Ford uses wheat reinforced plastic

Ford Motor Company, working with researchers and suppliers, is the first automaker to develop and use wheat straw-reinforced plastic in a vehicle.

The first application of the natural fiber-based plastic that contains 20 percent wheat straw bio-filler is on the 2010 Ford Flex’s third-row interior storage bins. This application alone reduces petroleum usage by some 20,000 pounds per year, reduces CO2 emissions by 30,000 pounds per year, and represents a smart use of wheat straw, the waste byproduct of wheat.

Ford researchers were approached by the University of Waterloo in Ontario, Canada. The University already had been working with plastics supplier A. Schulman of Akron, Ohio to perfect the lab formula for use in auto parts, ensuring the material is not only odorless, but also meets industry standards. Less than 18 months after the initial presentation was made to Ford’s Biomaterials Group, the wheat straw-reinforced plastic was refined and approved for the Flex.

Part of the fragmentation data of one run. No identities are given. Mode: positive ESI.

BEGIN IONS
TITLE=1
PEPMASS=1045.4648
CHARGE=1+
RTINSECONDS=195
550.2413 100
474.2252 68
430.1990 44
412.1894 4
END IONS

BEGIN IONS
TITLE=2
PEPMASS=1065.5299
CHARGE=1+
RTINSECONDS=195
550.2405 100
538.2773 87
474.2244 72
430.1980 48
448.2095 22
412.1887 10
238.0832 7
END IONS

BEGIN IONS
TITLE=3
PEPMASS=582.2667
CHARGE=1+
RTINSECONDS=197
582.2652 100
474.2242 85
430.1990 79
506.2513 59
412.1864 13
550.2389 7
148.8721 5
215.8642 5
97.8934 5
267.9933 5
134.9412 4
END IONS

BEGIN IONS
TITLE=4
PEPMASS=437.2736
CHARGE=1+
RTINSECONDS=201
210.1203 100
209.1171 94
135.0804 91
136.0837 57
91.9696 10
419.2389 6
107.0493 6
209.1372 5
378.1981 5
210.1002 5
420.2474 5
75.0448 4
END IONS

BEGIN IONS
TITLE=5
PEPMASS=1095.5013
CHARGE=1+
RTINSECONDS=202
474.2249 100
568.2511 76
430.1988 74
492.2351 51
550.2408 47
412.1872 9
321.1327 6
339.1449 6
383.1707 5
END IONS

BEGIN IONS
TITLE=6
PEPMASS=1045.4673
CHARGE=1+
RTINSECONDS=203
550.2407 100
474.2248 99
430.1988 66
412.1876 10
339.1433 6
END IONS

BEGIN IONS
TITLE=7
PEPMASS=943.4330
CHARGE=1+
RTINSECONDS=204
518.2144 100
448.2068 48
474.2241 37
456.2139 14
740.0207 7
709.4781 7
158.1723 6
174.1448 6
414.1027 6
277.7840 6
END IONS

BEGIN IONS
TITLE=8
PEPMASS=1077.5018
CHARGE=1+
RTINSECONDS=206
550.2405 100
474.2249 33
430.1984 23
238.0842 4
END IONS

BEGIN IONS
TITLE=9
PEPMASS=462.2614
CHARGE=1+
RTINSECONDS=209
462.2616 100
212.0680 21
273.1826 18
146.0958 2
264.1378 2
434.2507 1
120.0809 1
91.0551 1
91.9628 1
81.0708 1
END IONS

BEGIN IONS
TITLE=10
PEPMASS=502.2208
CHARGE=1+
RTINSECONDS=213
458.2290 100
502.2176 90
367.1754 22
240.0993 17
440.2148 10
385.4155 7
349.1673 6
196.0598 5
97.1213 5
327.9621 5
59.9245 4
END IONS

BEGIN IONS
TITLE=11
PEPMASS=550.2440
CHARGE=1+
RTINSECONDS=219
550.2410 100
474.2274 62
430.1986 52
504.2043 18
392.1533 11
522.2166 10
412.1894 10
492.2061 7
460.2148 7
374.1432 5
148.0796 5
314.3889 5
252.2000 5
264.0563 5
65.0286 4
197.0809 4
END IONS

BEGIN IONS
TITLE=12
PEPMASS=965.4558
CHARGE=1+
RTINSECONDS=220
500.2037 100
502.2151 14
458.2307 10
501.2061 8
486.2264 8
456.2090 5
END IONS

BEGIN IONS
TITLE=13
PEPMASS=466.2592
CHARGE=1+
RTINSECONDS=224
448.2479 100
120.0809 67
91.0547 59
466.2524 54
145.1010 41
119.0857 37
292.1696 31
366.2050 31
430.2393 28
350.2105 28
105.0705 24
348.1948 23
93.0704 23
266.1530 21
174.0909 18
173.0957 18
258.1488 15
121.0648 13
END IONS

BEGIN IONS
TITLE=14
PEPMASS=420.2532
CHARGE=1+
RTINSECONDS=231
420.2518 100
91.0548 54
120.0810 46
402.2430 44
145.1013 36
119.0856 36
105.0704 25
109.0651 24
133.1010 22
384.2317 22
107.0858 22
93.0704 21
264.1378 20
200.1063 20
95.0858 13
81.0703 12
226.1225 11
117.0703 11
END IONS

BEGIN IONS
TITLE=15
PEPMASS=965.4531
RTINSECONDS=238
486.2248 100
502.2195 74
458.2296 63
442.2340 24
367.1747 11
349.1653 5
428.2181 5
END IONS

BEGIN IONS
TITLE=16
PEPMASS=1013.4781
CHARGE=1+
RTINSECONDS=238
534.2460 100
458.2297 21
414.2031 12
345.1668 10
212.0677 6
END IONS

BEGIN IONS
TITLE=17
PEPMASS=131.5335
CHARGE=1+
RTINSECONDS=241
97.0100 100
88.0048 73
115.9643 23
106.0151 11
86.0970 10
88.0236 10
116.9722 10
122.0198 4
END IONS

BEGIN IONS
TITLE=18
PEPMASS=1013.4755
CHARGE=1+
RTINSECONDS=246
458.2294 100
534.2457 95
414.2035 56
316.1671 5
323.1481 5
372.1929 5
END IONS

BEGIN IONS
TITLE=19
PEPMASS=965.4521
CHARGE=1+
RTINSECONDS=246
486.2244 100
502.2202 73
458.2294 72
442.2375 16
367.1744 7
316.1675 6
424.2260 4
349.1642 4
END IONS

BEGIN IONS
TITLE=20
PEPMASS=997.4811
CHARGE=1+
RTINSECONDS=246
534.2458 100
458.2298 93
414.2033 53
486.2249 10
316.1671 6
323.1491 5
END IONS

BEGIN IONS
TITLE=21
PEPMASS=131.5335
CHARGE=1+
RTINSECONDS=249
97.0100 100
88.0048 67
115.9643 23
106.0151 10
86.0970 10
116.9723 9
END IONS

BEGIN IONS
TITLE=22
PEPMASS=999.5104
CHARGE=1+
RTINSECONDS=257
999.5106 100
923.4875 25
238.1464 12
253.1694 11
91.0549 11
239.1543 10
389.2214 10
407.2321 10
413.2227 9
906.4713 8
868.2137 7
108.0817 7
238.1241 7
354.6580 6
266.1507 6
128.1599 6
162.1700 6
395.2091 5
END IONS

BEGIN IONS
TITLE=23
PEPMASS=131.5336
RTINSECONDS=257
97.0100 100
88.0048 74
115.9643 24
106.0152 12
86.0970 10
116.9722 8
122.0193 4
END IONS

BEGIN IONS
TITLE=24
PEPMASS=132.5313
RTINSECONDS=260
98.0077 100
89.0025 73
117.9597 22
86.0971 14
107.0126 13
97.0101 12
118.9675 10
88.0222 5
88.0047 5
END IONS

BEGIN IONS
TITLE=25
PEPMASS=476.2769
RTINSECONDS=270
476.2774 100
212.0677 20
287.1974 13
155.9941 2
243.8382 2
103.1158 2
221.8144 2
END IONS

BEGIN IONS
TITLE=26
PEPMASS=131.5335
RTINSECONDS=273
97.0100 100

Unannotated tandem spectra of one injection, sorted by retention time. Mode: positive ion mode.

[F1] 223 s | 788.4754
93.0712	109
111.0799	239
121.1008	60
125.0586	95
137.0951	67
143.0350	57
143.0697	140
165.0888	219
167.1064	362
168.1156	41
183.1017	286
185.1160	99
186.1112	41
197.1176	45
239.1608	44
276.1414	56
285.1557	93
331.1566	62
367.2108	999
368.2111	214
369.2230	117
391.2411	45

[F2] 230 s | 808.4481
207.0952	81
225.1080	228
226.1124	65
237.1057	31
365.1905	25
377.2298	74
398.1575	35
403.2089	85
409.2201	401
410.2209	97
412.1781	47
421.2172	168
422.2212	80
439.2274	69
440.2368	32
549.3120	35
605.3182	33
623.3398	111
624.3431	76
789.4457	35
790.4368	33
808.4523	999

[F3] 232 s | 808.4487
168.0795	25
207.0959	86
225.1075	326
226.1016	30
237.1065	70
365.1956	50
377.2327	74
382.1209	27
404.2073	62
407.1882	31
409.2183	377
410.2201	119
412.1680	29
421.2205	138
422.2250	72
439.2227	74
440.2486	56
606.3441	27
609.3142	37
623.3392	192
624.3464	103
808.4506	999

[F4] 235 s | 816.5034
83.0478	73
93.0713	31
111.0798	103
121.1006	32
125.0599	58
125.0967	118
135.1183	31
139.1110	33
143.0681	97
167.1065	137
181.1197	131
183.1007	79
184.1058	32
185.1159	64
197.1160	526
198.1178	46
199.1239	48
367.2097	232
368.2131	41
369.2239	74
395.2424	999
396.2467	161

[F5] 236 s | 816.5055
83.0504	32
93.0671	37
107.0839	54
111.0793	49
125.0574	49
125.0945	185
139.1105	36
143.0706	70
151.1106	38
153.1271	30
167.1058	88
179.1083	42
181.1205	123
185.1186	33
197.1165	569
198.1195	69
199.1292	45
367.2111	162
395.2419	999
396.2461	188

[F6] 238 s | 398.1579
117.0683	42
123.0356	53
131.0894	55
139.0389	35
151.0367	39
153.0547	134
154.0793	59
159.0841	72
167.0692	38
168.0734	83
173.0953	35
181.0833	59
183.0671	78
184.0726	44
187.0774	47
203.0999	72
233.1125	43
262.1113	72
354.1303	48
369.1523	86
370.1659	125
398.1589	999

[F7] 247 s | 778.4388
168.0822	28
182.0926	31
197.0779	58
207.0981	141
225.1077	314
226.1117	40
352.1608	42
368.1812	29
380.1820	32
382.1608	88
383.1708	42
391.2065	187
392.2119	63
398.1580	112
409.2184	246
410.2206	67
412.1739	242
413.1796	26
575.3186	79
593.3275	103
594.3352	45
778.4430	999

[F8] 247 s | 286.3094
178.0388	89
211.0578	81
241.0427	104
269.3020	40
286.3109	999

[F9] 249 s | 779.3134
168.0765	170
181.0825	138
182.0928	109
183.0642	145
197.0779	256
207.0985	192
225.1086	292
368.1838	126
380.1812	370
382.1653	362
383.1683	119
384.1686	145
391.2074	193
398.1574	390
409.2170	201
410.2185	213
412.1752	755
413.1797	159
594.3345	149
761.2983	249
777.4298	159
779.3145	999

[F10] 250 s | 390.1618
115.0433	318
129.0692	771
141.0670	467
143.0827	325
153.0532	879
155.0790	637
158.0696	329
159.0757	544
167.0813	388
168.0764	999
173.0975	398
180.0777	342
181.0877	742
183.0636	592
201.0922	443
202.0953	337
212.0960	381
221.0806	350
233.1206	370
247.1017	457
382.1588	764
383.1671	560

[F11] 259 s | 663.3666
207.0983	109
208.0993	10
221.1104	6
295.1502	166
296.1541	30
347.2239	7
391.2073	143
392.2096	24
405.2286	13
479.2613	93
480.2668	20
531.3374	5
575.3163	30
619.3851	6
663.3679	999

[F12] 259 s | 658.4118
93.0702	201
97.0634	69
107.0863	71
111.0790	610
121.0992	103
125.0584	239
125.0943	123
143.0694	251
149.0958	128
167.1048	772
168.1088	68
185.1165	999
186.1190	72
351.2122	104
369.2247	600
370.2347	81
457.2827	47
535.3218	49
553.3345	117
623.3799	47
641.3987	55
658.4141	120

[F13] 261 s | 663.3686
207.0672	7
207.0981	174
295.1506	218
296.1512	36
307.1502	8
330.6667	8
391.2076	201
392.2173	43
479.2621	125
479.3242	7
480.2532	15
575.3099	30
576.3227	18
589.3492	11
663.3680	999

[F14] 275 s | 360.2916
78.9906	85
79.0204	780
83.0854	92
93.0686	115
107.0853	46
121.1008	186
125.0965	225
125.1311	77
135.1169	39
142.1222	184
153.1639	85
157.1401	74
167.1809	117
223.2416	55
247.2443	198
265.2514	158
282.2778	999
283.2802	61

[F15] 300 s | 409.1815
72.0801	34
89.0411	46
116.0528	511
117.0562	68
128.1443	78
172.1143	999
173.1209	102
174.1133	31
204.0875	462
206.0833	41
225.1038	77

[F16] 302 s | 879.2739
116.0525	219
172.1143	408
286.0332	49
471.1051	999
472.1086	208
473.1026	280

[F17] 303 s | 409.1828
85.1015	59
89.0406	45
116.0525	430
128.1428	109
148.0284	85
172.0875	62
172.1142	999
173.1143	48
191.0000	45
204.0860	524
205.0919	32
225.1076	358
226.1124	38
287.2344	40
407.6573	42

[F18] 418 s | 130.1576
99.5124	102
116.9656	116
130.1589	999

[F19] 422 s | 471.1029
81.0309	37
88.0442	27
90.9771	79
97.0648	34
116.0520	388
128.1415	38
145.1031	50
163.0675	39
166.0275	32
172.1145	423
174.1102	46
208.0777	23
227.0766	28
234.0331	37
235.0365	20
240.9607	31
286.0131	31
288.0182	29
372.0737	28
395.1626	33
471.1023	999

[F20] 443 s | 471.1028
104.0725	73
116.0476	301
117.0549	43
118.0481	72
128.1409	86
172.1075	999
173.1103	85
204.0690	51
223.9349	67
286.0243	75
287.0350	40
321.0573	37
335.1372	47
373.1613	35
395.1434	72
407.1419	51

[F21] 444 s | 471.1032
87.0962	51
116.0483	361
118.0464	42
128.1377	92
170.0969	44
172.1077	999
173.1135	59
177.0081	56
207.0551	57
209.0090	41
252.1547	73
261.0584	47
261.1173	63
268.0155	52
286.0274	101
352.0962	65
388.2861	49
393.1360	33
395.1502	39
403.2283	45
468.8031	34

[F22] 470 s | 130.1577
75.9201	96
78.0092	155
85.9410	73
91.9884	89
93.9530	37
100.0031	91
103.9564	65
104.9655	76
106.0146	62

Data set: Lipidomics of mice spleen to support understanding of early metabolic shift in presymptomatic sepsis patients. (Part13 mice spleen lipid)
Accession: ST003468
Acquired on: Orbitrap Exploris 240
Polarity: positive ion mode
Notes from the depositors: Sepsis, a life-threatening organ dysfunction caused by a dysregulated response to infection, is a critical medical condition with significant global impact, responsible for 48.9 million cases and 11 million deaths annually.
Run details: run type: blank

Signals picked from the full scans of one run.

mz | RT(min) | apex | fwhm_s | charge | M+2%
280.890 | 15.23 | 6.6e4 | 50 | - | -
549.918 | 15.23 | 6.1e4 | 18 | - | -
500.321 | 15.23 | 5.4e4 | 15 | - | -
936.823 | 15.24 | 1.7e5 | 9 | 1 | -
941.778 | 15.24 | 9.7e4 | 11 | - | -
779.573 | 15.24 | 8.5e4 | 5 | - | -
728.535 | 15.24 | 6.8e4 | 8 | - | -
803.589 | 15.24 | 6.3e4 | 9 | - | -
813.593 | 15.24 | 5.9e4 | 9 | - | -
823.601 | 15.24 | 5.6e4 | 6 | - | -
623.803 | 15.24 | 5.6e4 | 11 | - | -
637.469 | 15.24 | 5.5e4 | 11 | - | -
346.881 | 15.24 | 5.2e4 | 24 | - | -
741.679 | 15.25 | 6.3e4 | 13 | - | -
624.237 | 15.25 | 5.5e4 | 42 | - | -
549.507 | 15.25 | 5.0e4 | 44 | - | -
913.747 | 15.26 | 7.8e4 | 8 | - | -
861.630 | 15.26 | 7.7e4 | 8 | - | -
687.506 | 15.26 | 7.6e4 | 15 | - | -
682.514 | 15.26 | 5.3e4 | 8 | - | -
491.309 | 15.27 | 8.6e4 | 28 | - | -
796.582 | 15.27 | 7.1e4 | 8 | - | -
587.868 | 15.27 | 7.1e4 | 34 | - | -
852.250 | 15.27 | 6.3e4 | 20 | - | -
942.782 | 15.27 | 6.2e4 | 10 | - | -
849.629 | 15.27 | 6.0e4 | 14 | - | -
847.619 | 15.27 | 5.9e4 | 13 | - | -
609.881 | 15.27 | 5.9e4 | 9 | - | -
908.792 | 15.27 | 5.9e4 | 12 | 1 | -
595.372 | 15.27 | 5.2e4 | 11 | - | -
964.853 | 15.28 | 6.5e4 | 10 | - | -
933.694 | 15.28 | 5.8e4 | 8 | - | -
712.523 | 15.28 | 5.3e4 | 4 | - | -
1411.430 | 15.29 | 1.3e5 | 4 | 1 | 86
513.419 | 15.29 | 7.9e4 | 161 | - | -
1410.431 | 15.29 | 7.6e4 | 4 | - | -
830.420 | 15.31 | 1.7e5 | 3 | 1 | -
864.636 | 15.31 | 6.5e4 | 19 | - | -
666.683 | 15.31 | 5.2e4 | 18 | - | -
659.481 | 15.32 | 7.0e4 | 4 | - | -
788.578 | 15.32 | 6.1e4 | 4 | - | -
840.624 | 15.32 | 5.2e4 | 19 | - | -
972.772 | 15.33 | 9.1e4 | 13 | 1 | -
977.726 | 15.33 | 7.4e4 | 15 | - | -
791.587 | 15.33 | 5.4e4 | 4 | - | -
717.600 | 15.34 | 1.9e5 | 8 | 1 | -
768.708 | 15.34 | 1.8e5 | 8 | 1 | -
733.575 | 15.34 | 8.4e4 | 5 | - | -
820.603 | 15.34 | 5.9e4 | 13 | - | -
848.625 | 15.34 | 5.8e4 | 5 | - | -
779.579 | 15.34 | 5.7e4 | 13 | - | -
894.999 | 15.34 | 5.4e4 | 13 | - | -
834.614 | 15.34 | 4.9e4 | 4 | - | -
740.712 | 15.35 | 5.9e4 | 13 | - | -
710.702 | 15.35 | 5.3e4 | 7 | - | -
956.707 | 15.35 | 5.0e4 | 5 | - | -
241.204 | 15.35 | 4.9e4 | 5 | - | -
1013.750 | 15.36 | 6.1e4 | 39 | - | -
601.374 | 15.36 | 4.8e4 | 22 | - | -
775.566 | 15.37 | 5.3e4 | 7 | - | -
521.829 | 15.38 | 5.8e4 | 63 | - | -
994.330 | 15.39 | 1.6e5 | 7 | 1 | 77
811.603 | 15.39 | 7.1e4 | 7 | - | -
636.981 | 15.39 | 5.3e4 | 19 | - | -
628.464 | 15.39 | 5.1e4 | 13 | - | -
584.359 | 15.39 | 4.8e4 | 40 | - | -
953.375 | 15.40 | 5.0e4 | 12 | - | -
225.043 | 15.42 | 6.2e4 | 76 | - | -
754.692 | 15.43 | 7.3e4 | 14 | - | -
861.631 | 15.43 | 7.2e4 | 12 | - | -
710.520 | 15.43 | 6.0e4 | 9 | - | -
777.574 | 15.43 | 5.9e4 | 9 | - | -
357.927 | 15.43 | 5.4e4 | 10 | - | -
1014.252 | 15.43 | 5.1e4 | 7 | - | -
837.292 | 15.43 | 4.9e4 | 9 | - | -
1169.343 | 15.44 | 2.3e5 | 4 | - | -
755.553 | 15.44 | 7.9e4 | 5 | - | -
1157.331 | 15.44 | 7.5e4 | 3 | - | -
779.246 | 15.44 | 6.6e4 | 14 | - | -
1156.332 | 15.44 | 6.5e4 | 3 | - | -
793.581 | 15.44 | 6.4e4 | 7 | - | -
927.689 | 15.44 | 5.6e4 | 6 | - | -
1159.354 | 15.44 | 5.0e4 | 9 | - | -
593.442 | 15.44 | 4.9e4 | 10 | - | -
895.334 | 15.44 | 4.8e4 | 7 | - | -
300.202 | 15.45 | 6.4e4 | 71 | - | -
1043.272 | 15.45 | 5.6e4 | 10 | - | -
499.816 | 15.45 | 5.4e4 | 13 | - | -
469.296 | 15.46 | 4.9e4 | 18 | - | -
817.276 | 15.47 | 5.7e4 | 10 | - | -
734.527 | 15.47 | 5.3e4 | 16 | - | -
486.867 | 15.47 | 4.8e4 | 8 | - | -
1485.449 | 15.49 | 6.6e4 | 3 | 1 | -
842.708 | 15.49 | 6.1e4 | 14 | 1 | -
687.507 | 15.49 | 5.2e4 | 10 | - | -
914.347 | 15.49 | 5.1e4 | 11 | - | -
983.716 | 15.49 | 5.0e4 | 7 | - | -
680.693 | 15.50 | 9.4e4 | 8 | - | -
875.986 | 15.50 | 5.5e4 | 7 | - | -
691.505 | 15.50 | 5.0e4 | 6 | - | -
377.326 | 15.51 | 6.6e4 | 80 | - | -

The wheat straw-reinforced resin demonstrates better dimensional integrity than a non-reinforced plastic and weighs up to 10 percent less than a plastic reinforced with talc or glass.

Already under consideration by the Ford team: center console bins and trays, interior air register and door trim panel components, and armrest liners.

To date, Ford and its suppliers are working with four southern Ontario farmers for the wheat straw needed to mold the Flex’s two interior storage bins.